Thursday, January 2, 2014

Pre-empting Preemption

As 2014 is exactly 100 years after 1914, we are going to see a lot of stories saying something about how 1914 speaks to today.... as if World War III may break out soon.  Of course, anytime somebody says it ain't gonna happen, folks mention the various experts who said in 1914 that war was not going happen.

Well, I am not afraid to be wrong--I tweeted a few minutes ago that if Vegas set an over/under line on World Wars in 2014 at 1, I would bet on the under--that there will not be a world war this year.  Of course, this depends on what one means by a World War.  How about a conflict that takes in multiple hemispheres (north and south or east and west--I am not picky)?  How about one that involves more than three great powers with at least two great powers on either side (or just two superpowers like if the cold war got hot, but there is only one superpower still, right)? 

Of course, then we would have to figure out who is a great power, and that is not always easy.  But any half-assed list of Great Powers would include: US, China, Russia .... maybe Japan, Germany, France, UK, and if we stretch further perhaps Brazil, India, Indonesia and a few other places.  Great powers are those who can project power and can make a difference around the world, so all those with nukes and the ability to deliver them around the world stand up (US, UK, France, Russia, China, India [if you have a space program, you can drop nukes far away]).  We can come up with other lists, but the question of WW or not WW basically entails whether some combo of US, China and Russia (with European countries to be named later) will get in a war together. 

So, what is the likelihood that the US will engage in a war with China and/or Russia?  Pretty close to zero.  Why?  Those aforementioned nuclear weapons have a great deal to do with it--MAD and all that.  The difference between 1914 and 2014 is precisely the reversal in preemption temptation.  In 1914, there was a sense that moving first had great advantages and most countries had war plans built on those assumptions.  Now, attacking first just means you make more rubble bounce, but that your own country will be destroyed as well.  So, even if North Korea does its damnedest to suck us all into a world war, it is far more likely that China and the US will not get sucked into a war.  MAD ain't perfect (there is ye olde Stability-Instability Paradox), but pretty sure the preemption temptation is not relevant 100 years after WWI.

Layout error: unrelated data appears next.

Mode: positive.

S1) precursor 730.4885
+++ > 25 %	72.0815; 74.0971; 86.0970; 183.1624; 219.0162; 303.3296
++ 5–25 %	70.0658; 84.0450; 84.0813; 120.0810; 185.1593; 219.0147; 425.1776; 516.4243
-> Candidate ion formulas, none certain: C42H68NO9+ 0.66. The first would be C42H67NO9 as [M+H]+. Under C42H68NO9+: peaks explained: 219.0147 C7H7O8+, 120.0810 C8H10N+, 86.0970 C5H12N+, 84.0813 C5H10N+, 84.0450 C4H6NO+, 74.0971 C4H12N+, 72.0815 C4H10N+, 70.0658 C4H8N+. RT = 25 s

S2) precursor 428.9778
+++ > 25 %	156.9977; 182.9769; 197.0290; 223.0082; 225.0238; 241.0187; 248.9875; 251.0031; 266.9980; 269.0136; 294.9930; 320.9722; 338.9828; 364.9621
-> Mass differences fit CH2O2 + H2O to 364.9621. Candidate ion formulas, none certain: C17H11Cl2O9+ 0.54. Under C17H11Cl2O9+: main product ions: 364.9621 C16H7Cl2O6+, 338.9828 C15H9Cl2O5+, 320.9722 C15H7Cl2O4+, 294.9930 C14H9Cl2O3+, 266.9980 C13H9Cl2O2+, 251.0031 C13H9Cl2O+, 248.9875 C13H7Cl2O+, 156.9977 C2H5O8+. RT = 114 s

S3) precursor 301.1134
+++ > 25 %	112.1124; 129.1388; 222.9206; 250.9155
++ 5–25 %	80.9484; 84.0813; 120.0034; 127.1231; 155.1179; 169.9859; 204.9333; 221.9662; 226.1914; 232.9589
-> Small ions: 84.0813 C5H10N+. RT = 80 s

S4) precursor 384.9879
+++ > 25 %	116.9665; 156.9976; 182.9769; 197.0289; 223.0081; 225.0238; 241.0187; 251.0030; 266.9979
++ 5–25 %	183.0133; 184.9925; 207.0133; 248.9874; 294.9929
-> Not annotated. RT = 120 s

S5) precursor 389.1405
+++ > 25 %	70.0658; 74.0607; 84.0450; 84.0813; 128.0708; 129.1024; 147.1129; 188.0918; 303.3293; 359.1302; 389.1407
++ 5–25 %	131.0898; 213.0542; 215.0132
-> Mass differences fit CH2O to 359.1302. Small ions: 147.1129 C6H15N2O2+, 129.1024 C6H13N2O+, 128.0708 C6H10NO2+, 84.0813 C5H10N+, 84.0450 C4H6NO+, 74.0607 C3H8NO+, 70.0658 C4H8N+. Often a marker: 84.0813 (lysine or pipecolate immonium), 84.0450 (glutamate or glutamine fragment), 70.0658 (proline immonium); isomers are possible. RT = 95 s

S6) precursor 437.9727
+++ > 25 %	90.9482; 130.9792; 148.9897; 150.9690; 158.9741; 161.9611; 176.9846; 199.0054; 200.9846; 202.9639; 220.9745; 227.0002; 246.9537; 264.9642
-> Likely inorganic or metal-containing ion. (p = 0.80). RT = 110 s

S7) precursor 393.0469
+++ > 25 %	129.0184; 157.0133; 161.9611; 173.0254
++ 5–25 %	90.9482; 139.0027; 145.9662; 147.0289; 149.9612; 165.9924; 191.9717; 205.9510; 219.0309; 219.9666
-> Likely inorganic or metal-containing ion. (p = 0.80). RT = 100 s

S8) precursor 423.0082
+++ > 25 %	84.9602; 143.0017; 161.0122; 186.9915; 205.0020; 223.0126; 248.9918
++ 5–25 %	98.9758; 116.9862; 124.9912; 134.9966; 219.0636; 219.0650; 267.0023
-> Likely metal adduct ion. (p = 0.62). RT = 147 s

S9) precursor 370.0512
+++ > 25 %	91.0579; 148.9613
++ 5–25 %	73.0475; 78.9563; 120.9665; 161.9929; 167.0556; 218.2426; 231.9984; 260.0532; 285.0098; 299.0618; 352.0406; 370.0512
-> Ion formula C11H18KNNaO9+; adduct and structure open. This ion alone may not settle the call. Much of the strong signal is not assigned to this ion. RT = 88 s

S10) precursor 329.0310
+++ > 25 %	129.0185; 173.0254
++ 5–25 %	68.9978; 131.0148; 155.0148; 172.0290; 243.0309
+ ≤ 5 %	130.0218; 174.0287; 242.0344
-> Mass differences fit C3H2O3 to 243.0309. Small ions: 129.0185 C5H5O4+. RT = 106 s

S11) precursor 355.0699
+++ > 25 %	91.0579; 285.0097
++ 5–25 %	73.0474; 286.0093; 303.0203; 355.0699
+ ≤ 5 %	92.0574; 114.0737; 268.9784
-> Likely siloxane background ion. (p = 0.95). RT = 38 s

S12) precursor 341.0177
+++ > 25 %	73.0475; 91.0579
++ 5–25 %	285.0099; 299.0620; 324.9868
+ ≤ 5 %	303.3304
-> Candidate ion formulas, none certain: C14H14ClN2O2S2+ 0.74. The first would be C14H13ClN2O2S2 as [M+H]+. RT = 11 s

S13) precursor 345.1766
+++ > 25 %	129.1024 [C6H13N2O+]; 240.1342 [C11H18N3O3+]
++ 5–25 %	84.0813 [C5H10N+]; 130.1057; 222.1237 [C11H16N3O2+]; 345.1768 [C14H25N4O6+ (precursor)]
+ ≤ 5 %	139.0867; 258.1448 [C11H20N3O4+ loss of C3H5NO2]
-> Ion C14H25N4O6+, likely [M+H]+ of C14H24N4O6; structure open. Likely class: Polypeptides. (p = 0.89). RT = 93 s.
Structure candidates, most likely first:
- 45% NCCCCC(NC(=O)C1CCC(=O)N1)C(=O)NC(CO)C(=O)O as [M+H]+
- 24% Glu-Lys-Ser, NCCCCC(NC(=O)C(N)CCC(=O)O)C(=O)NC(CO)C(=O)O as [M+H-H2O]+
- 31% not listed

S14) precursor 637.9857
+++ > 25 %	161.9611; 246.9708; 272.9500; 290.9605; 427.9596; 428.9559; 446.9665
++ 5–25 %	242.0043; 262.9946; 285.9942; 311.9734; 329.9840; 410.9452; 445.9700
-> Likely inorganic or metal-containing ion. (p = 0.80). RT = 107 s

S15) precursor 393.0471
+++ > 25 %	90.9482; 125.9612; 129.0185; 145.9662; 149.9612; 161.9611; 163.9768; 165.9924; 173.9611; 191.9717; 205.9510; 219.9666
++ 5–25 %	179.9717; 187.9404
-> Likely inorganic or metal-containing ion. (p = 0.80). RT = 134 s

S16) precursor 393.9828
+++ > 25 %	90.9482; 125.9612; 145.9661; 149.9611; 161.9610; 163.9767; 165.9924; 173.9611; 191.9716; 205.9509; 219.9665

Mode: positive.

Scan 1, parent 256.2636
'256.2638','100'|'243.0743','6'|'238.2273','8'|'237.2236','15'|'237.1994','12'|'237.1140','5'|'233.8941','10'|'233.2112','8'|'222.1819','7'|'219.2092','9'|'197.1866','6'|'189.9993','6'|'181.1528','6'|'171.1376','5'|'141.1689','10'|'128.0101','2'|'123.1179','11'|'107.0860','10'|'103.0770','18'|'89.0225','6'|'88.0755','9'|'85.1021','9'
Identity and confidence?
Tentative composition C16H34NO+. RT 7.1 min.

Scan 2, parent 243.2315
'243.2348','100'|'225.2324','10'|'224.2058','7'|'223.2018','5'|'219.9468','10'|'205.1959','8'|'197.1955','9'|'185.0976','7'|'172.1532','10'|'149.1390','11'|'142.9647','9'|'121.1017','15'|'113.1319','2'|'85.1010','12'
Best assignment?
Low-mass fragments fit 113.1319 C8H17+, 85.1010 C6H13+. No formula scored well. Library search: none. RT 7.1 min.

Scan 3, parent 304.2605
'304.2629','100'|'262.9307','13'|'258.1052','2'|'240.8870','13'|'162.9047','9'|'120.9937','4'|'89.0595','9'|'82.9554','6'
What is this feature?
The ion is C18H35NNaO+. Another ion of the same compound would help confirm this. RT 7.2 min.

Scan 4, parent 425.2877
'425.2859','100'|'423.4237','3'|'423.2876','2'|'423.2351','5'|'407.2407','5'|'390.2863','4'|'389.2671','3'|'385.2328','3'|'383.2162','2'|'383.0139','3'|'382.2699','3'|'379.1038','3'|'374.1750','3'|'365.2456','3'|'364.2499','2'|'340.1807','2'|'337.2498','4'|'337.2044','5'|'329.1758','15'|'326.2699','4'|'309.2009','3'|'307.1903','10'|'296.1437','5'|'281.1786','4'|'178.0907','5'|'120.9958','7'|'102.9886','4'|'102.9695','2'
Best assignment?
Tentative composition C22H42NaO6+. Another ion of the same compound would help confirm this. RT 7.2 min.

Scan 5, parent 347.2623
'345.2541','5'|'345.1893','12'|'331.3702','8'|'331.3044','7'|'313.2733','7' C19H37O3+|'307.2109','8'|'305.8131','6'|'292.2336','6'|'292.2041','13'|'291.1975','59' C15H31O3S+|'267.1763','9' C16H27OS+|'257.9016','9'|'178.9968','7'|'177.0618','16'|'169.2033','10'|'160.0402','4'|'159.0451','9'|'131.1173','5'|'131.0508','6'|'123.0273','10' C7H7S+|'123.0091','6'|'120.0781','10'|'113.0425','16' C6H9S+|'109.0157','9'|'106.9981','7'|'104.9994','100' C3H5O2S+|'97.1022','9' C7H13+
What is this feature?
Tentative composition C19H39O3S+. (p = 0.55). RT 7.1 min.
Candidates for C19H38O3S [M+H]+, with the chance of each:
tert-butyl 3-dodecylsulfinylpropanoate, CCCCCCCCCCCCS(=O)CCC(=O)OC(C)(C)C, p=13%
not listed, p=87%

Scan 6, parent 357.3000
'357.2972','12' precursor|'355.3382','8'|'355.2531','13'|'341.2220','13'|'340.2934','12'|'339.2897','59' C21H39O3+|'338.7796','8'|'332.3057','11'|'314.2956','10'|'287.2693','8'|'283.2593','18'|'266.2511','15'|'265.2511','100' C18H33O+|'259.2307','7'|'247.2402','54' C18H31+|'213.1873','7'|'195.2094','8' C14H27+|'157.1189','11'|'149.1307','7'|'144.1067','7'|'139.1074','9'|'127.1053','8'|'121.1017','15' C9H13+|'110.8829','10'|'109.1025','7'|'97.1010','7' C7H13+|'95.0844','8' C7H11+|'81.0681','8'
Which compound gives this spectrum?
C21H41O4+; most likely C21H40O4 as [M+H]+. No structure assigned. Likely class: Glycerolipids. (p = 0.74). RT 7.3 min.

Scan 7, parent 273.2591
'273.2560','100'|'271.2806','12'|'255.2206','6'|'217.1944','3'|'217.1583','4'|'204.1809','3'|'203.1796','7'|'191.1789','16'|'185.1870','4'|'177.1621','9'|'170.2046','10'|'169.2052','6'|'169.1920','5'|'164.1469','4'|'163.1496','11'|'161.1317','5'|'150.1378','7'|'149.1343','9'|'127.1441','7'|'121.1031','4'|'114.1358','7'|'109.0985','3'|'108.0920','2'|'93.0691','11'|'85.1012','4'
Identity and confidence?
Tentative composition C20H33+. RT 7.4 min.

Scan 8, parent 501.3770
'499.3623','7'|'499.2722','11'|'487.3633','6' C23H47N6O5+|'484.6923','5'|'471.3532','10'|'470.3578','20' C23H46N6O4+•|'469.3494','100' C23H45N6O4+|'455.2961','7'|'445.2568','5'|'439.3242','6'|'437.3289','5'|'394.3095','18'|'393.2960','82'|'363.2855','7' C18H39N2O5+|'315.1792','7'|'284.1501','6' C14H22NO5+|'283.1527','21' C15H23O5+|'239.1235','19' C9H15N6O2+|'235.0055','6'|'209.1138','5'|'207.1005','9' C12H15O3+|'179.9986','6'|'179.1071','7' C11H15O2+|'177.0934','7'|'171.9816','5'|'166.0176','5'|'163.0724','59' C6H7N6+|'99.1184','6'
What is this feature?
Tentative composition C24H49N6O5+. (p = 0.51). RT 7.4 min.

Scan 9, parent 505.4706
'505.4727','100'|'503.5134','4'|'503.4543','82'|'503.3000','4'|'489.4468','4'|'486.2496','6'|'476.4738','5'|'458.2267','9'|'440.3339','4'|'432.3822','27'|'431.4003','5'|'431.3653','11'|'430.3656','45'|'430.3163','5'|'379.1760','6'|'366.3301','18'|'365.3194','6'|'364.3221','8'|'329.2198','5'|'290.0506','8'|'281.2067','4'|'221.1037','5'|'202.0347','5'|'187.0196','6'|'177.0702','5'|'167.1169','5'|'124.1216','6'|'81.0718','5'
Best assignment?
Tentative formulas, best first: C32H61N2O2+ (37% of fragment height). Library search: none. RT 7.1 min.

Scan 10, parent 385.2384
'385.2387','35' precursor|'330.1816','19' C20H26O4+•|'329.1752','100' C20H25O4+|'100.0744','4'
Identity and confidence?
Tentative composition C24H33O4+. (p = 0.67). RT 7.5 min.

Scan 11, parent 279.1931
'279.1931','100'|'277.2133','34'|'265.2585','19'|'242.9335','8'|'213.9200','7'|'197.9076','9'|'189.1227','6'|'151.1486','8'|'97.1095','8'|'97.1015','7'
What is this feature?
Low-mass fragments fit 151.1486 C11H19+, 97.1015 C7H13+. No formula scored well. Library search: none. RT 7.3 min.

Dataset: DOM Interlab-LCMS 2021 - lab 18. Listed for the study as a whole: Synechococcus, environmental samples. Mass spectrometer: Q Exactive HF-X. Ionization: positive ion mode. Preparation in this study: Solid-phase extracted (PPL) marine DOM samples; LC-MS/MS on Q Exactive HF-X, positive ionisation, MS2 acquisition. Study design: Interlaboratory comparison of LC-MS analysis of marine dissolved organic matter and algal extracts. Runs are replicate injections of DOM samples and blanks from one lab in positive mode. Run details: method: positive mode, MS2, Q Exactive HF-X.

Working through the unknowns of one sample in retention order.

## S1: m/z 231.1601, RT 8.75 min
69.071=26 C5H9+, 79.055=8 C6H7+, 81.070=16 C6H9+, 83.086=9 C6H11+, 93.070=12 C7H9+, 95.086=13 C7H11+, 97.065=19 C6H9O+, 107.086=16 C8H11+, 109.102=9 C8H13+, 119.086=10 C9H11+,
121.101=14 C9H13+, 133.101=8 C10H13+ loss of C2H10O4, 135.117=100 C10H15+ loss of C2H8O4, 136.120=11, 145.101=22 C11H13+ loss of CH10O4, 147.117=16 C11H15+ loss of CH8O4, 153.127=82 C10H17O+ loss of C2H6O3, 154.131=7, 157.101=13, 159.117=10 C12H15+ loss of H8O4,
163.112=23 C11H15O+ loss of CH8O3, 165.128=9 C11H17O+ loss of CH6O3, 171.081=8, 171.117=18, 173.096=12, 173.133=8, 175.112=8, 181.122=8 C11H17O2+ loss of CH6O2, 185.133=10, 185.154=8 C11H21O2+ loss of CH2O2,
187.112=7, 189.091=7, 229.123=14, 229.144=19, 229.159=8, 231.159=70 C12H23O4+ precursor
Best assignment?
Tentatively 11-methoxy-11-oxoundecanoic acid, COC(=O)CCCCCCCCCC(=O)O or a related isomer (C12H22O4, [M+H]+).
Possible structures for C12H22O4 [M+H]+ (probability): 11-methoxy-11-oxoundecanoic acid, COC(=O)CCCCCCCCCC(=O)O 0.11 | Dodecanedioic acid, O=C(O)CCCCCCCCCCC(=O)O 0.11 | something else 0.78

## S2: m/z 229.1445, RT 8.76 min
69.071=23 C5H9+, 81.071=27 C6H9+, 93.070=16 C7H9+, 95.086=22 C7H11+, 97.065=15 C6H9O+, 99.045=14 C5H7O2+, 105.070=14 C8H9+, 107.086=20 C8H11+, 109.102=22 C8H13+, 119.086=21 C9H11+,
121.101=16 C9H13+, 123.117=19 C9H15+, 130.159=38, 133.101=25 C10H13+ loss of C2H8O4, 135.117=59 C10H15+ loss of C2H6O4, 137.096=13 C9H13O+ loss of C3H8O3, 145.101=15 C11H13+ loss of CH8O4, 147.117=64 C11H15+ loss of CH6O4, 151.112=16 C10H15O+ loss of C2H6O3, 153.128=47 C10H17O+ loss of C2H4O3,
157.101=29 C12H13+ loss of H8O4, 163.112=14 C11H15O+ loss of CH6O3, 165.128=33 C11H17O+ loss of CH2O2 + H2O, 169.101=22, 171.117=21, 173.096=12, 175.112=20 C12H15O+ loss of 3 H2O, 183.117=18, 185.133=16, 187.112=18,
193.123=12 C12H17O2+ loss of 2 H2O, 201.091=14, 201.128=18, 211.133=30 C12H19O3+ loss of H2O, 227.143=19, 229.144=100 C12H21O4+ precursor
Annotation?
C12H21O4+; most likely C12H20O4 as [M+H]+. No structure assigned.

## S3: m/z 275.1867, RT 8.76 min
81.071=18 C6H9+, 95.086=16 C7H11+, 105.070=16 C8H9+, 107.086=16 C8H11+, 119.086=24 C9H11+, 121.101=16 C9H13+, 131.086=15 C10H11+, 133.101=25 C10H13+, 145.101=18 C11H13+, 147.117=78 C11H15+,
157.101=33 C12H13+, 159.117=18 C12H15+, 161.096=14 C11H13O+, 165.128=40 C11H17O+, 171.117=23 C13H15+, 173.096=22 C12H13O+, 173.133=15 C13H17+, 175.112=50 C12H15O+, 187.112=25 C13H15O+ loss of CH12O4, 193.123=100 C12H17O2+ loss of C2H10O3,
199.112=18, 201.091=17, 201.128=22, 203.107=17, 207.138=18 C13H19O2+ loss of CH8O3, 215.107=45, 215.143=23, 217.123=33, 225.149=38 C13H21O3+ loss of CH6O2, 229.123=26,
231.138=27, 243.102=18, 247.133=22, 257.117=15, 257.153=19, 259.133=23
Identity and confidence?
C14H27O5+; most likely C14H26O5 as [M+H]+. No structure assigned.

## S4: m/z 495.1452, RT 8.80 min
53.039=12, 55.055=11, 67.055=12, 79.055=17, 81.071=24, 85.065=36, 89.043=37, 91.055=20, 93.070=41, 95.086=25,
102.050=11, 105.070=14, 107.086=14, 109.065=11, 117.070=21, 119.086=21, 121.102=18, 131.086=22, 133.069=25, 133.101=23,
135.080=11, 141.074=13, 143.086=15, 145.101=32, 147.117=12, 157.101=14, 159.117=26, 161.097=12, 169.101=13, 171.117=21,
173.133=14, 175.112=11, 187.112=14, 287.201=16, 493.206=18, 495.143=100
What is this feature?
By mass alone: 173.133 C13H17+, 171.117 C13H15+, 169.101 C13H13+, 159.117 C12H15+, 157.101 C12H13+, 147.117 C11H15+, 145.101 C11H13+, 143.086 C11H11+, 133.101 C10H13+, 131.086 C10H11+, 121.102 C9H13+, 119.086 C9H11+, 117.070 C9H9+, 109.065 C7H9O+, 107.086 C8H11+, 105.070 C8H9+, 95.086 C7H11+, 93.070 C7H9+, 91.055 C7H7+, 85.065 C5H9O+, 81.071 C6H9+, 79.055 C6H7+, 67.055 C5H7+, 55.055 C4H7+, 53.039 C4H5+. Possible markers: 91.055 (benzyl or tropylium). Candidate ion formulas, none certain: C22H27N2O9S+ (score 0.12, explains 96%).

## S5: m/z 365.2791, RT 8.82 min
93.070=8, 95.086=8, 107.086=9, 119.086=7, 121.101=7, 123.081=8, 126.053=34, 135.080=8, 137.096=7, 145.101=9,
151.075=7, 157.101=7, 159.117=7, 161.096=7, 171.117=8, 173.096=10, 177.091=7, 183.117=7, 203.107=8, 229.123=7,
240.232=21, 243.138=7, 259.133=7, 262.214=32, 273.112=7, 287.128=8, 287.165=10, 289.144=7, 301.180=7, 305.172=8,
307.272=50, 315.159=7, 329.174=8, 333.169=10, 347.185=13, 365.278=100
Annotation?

Furthermore, we are likely to see far less US intervention in the next couple of years.  Politicians can read polls, too, so the numbers on Afghanistan speak to them (and the numbers on Syria and Iran do, too).  We are exhausted.  So, don't expect much in the way of new wars this year for the U.S. 

China? No need to engage in war anytime soon.  Russia?  Not until after the Olympics, right?

Anyhow, the point here is that numbers are fun, anniversaries are swell, and we like to think about how the past matters for today (which it does).  But don't buy into what the fear-mongers want to ... monger.

1 comment:

Wes Hamilton said...

I really appreciate your views on MAD, and their applications on the modern world. Would you claim that it could be utilized to deter Russia in the current Ukrainian crisis? I know it was a joke that you offhandedly added to the end of the article, but it was certainly the only prediction of the crisis that I have seen.